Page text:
It has almost been three months since I, together with two colleagues, could enjoy the climate festival that we had been planning for almost half a year. It was pure pleasure to finally being able to harvest the fruit of our work. I would lie if I said it was easy to organize a climate festival, but I would also lie if I would say that it was not one of the most inspirational things I have done. Now, with some distance to it – I will share my experiences and invite you to take part of one of my latest projects, The Drivhuset Climate Festival.
As a Seed Box Ph.D. student, I get the opportunity to spend 20 % of my time on assistant assignments at the university where I am located. It could, for example, be teaching, administrative work, or, as in my case, planning a climate festival. When I got the question if I wanted to be part of the organizing team for a climate festival, my answer was an overwhelming yes! Together with my two colleagues Johan Hedrén and Lars Jonsson, I jumped on a journey that has taught me a lot about organizing, planning, budgeting, and how difficult it is to reach to the so-called general public. I also learned what it is like to be responsible for another major project than my own huge project – writing a dissertation. Drivhuset was arranged during three days and we reached a little more than 500 visitors. A number that I finally can be satisfied with, but I had definitely wished for more.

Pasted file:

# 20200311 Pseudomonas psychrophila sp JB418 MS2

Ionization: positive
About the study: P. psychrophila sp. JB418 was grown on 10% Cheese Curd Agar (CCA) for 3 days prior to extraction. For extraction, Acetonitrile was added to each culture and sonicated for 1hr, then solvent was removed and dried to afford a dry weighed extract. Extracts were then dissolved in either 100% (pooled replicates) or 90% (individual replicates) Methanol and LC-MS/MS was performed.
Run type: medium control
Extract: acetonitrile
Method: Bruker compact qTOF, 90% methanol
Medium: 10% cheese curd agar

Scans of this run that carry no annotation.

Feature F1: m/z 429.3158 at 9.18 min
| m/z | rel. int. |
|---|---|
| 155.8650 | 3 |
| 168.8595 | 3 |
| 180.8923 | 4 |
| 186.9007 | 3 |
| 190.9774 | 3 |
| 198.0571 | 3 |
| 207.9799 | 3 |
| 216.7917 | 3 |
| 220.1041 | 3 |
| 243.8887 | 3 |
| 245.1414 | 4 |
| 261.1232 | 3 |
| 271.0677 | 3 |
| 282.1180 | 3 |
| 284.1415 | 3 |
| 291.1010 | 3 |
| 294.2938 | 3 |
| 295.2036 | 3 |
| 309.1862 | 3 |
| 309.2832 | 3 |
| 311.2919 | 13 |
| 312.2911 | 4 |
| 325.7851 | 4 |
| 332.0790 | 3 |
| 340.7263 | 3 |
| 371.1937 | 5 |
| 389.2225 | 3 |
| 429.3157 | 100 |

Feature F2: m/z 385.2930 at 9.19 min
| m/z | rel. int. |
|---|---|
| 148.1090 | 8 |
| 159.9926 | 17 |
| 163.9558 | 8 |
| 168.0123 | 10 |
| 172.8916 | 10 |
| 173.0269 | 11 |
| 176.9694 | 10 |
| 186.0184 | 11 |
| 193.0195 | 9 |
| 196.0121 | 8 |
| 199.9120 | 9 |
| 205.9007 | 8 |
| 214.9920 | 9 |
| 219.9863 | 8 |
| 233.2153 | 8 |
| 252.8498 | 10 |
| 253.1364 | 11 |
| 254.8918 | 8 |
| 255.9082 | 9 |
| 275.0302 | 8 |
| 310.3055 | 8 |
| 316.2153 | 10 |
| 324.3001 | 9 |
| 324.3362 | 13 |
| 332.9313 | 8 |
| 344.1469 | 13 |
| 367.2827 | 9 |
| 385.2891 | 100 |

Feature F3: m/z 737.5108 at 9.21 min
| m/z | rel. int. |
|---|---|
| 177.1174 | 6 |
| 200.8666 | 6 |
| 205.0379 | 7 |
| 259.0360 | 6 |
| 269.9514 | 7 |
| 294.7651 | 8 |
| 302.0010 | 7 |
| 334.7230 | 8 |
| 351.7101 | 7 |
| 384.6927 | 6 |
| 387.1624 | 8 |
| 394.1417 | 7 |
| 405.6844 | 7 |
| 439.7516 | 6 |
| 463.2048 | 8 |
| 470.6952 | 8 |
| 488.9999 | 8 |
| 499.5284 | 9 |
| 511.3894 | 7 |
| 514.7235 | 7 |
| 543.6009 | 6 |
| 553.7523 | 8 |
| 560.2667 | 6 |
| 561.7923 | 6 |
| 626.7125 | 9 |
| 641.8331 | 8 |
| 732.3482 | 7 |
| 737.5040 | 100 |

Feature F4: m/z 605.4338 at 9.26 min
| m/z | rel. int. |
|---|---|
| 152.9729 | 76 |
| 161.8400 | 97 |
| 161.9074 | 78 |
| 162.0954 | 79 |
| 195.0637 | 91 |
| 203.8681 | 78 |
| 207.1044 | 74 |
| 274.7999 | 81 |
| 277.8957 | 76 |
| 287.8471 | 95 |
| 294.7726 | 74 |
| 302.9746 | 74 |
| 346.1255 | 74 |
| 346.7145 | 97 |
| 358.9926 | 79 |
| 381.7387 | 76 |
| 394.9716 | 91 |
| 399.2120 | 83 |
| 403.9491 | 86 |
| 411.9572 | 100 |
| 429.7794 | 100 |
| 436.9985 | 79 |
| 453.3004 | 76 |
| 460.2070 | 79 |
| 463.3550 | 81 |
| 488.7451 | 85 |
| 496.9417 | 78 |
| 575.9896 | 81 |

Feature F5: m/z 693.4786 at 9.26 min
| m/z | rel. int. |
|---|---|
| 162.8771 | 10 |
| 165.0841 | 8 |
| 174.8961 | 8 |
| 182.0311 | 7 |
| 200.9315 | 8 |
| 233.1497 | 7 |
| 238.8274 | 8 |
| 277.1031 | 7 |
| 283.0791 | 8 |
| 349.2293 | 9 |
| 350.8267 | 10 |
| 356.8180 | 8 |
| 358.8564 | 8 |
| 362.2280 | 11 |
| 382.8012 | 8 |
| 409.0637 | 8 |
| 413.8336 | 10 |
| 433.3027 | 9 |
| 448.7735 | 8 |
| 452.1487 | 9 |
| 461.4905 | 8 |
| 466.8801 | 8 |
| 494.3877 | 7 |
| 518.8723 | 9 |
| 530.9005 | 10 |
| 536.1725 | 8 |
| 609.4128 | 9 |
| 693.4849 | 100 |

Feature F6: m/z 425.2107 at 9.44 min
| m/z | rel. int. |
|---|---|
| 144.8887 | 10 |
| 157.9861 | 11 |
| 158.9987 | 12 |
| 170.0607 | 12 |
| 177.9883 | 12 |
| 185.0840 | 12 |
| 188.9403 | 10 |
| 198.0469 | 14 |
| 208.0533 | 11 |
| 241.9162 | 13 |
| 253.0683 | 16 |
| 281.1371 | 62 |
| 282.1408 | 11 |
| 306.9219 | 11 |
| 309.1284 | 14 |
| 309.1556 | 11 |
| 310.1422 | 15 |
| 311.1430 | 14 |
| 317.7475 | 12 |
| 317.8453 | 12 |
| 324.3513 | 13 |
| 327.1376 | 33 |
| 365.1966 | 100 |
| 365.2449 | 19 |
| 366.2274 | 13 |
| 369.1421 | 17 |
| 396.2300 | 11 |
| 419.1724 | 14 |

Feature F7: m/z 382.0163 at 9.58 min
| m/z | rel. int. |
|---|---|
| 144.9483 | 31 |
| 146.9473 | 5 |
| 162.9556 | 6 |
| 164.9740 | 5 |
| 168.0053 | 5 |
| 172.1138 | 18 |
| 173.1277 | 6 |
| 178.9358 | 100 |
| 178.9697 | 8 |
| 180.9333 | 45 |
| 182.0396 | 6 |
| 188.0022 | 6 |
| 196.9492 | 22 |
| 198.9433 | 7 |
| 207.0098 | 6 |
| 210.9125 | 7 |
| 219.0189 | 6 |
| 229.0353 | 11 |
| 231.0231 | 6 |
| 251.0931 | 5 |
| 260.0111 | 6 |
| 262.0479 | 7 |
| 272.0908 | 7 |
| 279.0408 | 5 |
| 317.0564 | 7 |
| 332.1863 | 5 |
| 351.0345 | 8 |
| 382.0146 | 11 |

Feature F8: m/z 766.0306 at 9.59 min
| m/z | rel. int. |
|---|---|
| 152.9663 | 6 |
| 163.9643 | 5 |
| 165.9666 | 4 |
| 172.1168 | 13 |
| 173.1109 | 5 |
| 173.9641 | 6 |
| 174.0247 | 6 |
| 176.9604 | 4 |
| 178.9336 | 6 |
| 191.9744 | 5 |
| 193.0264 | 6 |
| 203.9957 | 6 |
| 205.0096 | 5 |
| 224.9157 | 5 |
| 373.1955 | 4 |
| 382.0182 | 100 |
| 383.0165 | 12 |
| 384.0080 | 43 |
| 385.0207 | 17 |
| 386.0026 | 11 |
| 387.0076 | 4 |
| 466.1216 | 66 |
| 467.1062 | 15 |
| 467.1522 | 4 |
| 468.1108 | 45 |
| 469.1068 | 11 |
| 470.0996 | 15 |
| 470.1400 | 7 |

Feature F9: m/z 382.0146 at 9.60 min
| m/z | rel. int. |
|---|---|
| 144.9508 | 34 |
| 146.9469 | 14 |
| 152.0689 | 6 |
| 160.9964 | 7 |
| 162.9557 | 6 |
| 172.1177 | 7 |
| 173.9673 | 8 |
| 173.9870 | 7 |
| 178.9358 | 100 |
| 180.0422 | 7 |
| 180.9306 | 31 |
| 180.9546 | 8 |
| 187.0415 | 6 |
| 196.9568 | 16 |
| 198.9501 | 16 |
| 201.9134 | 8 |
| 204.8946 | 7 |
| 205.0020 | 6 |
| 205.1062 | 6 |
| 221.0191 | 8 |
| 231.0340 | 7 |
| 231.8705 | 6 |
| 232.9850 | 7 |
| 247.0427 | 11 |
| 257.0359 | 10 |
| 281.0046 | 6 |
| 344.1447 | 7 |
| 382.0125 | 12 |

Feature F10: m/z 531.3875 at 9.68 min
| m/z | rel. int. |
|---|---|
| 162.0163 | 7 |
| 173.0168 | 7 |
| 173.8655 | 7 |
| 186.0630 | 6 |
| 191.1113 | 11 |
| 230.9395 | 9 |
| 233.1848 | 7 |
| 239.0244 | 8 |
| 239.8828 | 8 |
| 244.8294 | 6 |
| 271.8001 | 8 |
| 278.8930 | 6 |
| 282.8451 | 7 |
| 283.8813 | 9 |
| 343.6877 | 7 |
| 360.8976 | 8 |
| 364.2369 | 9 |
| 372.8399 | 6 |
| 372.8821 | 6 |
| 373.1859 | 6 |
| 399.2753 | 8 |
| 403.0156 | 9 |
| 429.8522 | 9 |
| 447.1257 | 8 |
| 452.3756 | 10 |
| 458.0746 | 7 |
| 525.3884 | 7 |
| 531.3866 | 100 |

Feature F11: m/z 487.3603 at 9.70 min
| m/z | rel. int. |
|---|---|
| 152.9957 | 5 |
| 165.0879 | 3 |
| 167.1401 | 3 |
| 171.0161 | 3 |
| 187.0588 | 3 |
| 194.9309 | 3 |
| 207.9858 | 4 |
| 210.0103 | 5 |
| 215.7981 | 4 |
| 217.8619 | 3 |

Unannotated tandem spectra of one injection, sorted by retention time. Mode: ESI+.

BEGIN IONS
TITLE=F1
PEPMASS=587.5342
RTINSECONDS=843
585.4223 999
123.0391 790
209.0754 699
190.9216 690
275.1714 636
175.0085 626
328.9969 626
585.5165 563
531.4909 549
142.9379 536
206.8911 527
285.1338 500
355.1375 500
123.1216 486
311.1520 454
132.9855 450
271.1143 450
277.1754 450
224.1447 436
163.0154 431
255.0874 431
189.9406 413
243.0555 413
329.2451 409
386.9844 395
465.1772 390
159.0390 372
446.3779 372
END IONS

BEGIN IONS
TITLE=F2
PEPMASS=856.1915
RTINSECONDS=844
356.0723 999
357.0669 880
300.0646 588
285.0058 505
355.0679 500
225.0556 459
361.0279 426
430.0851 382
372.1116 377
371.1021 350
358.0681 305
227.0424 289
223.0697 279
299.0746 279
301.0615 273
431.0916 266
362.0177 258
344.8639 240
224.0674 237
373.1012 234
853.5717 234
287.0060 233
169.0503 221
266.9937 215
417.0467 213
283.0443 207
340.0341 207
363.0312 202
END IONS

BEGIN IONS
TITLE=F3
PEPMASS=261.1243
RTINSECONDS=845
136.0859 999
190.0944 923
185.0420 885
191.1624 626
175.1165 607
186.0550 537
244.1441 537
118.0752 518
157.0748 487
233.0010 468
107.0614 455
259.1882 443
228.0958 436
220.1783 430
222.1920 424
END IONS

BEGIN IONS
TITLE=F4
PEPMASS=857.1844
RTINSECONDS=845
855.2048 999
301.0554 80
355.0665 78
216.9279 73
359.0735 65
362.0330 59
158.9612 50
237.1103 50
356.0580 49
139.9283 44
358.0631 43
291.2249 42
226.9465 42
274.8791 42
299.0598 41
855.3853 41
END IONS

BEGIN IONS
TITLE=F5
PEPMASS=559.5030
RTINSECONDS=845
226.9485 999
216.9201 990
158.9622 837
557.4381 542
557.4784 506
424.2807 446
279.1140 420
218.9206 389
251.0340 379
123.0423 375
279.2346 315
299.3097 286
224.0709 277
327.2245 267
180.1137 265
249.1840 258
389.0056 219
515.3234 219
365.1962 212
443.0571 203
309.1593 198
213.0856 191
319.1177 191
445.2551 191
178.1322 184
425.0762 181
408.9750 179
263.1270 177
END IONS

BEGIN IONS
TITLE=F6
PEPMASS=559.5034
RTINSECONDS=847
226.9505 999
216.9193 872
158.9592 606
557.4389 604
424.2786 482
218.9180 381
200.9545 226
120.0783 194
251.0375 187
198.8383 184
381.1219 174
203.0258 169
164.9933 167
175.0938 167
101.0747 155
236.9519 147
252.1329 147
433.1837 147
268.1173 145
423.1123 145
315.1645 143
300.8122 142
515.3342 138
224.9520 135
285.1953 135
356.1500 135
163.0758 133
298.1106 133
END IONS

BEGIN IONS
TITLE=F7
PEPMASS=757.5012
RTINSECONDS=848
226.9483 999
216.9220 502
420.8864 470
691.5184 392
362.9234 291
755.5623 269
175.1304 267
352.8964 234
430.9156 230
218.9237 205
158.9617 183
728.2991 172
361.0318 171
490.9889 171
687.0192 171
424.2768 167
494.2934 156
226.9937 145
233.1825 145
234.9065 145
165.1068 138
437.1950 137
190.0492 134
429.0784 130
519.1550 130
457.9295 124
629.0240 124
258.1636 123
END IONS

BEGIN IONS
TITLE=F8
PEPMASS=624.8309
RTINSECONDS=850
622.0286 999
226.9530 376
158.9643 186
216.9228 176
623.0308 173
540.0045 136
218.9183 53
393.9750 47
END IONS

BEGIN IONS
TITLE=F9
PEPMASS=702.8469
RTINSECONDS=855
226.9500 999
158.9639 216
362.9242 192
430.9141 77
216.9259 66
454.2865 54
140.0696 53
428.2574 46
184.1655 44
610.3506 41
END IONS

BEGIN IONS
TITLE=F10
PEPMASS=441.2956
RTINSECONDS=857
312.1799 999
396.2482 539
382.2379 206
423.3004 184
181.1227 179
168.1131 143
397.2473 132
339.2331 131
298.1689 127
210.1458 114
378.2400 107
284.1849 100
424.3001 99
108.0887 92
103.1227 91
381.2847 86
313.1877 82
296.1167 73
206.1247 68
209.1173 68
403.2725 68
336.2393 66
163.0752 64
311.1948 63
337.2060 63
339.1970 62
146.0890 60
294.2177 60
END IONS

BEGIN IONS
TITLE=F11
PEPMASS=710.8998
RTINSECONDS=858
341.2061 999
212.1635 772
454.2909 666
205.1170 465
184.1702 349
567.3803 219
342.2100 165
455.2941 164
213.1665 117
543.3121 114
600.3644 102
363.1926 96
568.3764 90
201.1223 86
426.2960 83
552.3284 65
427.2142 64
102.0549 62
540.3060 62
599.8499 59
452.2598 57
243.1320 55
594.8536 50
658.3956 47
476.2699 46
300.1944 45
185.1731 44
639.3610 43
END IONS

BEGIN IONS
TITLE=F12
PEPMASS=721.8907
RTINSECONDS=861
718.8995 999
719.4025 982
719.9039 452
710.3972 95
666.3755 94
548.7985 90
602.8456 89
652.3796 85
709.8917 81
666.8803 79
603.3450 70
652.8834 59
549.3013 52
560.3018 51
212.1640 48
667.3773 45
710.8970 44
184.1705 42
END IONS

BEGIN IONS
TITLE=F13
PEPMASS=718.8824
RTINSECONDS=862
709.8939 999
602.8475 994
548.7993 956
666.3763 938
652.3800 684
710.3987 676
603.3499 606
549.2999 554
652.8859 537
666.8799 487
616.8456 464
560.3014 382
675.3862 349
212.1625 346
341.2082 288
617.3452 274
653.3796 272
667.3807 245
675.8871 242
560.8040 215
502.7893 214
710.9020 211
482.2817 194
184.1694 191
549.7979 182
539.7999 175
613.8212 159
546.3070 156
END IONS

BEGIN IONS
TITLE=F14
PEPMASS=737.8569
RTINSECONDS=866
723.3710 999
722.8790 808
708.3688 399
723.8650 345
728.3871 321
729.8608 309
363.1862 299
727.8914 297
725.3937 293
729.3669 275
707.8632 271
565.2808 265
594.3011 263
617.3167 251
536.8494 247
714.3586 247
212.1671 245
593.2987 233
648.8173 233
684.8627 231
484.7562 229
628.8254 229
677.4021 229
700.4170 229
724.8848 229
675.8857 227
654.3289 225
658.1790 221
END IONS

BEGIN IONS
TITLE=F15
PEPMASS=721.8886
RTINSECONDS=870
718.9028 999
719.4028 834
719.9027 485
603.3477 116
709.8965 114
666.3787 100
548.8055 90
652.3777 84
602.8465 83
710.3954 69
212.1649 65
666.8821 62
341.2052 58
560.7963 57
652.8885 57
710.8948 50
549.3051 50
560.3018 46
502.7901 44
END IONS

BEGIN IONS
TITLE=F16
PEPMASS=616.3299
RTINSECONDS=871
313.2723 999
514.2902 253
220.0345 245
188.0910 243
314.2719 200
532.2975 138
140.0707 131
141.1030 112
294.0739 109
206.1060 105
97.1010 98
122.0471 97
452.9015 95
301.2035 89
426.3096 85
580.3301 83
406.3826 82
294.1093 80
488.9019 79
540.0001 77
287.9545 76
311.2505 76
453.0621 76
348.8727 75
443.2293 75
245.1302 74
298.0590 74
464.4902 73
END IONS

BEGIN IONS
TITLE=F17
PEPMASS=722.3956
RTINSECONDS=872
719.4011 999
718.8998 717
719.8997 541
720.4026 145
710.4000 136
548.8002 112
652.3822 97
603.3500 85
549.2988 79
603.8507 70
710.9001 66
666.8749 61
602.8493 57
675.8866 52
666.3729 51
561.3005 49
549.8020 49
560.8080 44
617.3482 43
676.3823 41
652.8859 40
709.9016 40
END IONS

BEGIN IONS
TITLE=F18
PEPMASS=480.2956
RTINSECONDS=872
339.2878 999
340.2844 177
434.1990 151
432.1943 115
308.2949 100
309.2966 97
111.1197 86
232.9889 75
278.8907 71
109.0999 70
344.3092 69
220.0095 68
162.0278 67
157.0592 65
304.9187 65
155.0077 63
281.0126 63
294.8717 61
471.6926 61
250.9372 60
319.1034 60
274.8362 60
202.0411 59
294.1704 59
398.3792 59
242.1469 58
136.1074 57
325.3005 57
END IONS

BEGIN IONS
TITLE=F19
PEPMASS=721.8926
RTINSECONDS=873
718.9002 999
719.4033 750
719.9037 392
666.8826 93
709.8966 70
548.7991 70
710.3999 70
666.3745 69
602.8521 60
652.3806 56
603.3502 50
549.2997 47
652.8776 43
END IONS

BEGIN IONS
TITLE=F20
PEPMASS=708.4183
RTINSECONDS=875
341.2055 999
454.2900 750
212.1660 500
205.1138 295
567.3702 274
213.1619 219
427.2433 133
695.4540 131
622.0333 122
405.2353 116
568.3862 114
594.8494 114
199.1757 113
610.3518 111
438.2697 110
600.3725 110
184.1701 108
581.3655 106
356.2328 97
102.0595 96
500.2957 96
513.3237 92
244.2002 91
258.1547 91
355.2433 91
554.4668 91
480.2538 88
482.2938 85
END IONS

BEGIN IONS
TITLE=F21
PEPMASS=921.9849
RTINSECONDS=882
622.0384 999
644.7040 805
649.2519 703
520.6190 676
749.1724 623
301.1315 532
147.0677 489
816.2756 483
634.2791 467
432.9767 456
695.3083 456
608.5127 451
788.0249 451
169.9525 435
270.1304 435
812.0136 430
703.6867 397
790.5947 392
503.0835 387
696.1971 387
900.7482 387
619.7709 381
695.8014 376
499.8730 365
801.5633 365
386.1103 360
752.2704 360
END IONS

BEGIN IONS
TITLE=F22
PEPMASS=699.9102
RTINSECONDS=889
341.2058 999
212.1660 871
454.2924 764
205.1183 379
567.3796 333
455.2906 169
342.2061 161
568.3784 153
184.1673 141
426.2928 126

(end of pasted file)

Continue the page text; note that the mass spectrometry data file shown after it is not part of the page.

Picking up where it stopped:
The overall theme of the festival was climate-related questions and one of our ambitions was to cross borders. Such borders that arise when climate questions are the topic. It could be borders in terms of who has the opportunity to speak about these questions, who gets the chance to tell their story, and what institution is allowed to speak about these questions. As participants from “the research world”, we wanted to invite other types of actors and let them illuminate these types of questions from different perspectives. We invited musicians, artists, local entrepreneurs, poets, students, and non-governmental organizations to participate, and the response was impressive. Altogether, we organized a bit over 35 unique events that were available to the general public. The majority of them had no entrance fee and were open to anyone who wished to participate. This could be an example of “citizen humanities”, which is an important component of The Seed Box. Citizen humanities imply that actors from outside of the research sphere are invited to participate in research activities.
One of the major parts of the climate festival consisted of music events. Music with roots from all over the world was provided by a spectrum of musicians. World music from both Senegal and Sweden, Syrian inspired impro-pop, Swedish folk music, traditional Arabic music, South African music, West African inspired pop, and music that was merged with performance and arts constituted the supply. The musicians had been asked to sing, or raise questions about climate in any way that they like. Several of them did, which was very much appreciated by us and the visitors.